They come in all shapes and sizes: informal presentations to the account exec or your creative director (just to see how things are going); more formal internal presentations when a creative proposal is being finalized; and, of course, formal client presentations to get approval to go into production. All these steps have different aspects but all have some commonalities too. The most important of those is (like a good boy scout) be prepared.
As a copywriter you’re going to have to get used to making effective presentations.
The starting point for any presentation is to be on top of all the facts. You don’t just need to know everything about the product you’re selling but you need to be able to show that you know it all. Go back to the brief and remind yourself what the job is all about: the communication objective, target audience, impression statement and USP.
The brief is actually a good way to kick off a presentation as it reminds everyone what you’re trying to achieve and gets everyone focused on the right things. Try and be methodical here because if your audience all have different expectations of the meeting you won’t have a chance of satisfying them all. You are making the rules here, channeling people along your line of thought.
Different types of presentation
That goes for almost any presentation – and there are many different kinds that you’ll have to get used to. At the early stages of a project you might discuss ‘scamps’ with the account executive or creative director. These are your first ideas, more like scribbles, just to establish whether you’re going in the right direction or not. As the project progresses, these ideas will become worked up to a higher and higher level. By the time you get to a client presentation you’ll have ‘highly finished visuals’ which are intended to give a real feel of what the finished job will look like.
You should be aiming to come up with dozens and dozens of ideas to begin with. Good or bad or downright bonkers it doesn’t matter, just create create create! Then start whittling. When you think you’re ready, aim to present three to five ideas to the creative director so s/he can decide which is the best one to go to the client with.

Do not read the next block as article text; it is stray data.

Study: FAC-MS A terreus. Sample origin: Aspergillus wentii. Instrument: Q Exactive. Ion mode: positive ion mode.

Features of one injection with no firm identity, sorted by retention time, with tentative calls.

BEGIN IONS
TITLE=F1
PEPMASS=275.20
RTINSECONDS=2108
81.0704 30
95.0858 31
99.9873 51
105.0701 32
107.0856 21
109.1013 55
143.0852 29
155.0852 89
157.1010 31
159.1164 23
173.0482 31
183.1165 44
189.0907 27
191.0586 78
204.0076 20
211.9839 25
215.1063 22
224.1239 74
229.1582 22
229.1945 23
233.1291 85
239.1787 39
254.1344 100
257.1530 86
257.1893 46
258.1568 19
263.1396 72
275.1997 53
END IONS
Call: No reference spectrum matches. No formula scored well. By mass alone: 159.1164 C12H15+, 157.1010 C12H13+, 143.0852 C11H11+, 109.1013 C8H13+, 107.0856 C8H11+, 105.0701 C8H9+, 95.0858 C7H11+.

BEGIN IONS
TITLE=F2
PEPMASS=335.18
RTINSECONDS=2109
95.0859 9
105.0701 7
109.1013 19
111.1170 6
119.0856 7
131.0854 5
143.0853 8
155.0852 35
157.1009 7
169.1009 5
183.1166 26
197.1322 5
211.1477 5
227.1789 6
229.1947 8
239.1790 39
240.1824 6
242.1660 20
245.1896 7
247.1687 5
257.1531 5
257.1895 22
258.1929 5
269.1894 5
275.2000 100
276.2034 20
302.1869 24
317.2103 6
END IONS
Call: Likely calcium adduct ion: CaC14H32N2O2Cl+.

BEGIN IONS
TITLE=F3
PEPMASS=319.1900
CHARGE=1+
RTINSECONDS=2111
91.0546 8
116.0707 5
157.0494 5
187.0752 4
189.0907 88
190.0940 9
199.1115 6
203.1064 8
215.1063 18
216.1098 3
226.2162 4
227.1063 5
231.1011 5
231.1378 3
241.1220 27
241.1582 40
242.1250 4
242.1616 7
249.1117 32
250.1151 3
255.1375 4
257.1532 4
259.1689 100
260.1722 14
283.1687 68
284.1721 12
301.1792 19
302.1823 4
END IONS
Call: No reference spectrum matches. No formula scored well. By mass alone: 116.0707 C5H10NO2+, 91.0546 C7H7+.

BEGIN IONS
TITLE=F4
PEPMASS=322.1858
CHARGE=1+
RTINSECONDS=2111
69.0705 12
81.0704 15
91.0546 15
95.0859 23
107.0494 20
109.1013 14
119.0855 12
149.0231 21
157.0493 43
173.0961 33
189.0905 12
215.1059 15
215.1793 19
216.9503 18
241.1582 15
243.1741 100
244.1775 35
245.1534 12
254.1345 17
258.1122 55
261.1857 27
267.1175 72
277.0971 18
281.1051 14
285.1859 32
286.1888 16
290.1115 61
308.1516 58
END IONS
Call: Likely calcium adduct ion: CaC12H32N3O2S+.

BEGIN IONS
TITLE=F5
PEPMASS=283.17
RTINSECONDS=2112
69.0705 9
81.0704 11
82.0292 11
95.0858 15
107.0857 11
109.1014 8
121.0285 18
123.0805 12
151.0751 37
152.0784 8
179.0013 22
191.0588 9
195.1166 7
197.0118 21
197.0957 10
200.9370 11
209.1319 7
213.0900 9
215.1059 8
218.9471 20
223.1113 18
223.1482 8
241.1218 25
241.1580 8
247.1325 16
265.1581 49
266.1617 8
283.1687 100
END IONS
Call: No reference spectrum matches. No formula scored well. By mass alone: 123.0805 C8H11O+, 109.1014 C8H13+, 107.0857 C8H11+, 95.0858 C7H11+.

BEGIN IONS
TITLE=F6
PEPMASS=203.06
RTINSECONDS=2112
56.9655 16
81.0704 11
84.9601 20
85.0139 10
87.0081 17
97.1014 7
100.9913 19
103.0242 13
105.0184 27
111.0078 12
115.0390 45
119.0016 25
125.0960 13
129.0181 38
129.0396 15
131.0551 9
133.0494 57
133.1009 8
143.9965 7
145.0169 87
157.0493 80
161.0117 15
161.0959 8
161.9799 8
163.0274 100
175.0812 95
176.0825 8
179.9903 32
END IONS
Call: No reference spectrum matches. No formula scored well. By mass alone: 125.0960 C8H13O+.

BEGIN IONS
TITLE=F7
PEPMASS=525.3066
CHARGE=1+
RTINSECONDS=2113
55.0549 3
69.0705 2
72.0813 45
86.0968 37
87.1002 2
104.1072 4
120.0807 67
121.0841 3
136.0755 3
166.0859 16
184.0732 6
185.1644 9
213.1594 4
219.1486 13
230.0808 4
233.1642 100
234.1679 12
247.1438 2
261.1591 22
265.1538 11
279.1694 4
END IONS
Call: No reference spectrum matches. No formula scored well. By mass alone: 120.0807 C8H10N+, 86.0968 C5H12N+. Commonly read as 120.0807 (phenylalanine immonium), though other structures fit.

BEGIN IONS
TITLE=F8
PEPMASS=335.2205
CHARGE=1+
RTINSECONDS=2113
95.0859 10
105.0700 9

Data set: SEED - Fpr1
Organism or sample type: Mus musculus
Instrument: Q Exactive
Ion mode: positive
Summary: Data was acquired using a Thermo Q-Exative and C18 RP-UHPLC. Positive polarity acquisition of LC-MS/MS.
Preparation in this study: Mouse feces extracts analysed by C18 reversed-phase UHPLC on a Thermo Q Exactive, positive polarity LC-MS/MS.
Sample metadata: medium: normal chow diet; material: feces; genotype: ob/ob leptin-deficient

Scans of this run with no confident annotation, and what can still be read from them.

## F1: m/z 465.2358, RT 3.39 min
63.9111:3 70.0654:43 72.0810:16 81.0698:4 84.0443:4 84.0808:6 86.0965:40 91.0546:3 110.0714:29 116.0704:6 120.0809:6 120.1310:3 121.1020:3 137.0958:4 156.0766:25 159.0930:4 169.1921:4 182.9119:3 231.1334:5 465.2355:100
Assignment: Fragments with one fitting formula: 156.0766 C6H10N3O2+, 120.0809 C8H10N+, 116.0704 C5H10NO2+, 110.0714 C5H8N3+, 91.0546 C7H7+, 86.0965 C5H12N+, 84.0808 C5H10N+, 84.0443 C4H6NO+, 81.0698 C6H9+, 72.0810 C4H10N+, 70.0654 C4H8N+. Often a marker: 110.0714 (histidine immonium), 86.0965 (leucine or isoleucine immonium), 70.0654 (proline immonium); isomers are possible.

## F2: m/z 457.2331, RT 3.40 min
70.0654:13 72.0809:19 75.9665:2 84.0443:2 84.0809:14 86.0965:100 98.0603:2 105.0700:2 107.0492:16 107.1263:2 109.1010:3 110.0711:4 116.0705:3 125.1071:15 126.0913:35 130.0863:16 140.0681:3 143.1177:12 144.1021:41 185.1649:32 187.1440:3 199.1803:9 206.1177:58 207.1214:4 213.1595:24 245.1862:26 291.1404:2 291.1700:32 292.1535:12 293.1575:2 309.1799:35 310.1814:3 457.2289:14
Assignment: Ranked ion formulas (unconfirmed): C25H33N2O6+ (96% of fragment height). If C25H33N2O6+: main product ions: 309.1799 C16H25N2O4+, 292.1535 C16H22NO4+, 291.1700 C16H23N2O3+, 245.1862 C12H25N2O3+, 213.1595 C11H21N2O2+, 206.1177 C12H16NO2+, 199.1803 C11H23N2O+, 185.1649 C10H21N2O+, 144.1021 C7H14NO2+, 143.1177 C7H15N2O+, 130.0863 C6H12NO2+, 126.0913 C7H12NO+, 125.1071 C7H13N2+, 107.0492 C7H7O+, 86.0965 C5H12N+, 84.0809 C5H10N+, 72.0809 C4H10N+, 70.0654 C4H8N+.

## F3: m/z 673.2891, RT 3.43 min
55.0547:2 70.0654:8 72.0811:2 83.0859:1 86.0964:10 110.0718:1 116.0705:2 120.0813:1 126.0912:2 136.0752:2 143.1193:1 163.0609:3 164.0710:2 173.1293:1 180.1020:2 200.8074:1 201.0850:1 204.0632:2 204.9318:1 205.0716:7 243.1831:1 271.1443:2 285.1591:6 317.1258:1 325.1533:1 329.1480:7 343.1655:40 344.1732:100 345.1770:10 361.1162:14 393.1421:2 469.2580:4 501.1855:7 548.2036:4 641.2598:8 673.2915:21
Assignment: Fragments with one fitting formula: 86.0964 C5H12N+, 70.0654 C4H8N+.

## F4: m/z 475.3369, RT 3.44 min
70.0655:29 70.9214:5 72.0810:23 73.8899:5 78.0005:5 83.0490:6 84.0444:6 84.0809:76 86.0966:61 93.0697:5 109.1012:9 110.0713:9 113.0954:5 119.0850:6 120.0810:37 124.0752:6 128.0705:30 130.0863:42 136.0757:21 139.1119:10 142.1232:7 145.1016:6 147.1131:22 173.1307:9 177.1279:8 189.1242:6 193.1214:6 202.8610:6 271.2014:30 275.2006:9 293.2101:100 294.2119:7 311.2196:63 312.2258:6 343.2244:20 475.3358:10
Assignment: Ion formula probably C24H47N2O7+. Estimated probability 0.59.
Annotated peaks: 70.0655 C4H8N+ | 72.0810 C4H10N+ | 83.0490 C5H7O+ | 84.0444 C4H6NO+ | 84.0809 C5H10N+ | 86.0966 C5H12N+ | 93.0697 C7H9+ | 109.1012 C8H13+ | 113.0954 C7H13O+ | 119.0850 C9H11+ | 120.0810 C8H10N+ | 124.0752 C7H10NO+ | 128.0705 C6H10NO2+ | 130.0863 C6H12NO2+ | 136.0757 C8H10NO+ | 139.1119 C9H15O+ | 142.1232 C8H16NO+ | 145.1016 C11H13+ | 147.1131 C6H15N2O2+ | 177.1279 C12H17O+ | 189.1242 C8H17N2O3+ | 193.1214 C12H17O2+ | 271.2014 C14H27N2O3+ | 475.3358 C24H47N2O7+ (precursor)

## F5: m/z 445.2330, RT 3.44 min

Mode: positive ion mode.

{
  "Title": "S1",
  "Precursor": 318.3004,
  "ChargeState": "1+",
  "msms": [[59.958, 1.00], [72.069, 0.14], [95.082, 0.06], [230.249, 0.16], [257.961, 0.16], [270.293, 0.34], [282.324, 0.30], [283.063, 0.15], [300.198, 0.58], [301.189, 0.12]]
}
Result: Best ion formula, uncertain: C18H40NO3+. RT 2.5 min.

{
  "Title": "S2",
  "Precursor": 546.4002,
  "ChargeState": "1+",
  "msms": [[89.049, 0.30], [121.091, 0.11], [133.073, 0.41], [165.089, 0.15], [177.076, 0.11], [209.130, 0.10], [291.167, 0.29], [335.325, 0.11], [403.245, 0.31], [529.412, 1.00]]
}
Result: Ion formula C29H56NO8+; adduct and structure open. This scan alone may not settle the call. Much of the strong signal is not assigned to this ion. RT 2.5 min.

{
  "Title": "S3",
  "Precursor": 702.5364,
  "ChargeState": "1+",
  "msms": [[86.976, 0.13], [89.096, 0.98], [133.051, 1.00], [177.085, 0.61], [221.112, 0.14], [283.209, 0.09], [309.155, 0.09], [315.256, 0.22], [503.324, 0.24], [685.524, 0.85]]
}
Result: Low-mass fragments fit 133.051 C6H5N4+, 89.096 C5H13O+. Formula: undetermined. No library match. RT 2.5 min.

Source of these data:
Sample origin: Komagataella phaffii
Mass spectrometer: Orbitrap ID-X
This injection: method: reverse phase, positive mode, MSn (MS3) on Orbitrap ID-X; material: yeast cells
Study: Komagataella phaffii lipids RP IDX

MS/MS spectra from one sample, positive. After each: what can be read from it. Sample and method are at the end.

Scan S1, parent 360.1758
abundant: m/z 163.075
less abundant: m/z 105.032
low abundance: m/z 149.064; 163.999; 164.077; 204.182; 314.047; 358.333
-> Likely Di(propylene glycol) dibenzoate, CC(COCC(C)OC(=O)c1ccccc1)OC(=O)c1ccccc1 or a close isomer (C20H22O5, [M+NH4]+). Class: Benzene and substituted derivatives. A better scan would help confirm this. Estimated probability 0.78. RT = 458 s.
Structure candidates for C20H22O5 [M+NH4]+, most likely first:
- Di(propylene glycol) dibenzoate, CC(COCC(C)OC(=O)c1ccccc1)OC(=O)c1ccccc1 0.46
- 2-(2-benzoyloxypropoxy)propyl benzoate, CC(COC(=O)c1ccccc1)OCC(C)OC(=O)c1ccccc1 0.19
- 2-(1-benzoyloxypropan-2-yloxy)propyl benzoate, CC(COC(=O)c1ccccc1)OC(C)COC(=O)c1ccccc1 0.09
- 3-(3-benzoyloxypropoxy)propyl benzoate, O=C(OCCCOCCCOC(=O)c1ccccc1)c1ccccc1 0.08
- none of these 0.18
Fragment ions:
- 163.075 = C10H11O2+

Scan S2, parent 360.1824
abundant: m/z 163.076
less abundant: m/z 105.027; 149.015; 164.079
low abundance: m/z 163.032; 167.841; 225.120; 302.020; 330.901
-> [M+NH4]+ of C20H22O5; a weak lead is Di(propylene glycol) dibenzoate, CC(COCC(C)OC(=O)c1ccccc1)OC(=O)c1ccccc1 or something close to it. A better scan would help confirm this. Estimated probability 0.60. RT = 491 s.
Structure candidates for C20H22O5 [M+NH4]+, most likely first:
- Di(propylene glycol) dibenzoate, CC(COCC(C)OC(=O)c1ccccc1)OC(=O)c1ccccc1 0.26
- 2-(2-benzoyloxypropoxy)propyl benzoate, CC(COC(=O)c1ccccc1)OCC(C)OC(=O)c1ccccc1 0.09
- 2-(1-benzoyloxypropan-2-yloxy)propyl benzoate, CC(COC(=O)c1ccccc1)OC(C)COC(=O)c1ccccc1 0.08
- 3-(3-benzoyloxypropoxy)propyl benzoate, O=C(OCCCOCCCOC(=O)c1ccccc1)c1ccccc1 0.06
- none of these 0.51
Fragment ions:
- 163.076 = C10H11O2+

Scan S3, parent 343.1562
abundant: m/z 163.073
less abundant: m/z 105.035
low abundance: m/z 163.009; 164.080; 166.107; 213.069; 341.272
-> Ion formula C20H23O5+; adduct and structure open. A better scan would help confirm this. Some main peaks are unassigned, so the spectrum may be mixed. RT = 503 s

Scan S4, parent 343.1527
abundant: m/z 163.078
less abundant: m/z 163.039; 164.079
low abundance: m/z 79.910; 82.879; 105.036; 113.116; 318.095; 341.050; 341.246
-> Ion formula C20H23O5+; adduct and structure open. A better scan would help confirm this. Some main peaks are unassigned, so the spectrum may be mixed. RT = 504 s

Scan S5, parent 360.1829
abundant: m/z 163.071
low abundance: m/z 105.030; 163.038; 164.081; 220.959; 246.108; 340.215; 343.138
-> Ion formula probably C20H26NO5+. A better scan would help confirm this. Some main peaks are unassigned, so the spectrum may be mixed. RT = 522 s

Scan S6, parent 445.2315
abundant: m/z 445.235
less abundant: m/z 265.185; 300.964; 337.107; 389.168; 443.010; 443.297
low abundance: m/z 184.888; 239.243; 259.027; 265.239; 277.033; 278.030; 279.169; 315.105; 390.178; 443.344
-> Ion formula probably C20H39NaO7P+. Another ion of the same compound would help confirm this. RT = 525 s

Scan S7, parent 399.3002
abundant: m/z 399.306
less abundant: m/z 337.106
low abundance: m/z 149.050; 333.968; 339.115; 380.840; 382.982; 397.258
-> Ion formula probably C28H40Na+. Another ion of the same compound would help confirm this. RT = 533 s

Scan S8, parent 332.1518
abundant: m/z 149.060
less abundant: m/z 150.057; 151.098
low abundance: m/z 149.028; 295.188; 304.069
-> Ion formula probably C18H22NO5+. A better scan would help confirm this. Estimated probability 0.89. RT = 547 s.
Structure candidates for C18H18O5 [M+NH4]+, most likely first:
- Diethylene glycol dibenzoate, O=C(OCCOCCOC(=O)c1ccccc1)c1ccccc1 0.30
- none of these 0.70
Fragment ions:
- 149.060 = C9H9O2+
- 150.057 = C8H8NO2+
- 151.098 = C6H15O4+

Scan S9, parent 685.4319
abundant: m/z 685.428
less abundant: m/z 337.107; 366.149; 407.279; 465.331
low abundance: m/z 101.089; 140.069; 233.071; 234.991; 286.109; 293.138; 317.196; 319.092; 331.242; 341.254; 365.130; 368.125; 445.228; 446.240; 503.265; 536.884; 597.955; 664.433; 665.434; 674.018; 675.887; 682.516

- Relax. But not too much.
This kind of presentation can take many forms but at the end of the day you’ll know everyone involved so it’s going to be reasonably informal and relaxed. But you’ve still got to be on top of your brief; you’ve got to know exactly why you’re proposing what you’re proposing. And remember, the creative director and the suits are humans too so they’ll be thinking “How am I going to sell this to the client?” and if you can give them a good angle they’ll love you for it.
- What to say. What not to say.
Above all, don’t talk jargon. You can’t bullshit a bullshitter. Keep your presentation simple and to the point. Also prepare a rationale – a written document giving the reasons why you reckon your proposals work. Again, the suits will appreciate this because it gives them a foothold when preparing their sales pitch.
Last but not least, learn to take criticism because during a career as a copywriter you’re going to get a hell of a lot of it. It’s a creative industry and, by definition, a subjective one so everyone will have their own opinion of what you’ve done. But it’s also a business (and quite a brutal one at times) so there isn’t time for much soft soap and sympathy. Sure, if you’re convinced your proposal fits the brief to a tee then defend your corner but remember too that you’re probably going to lose more of those battles than you win.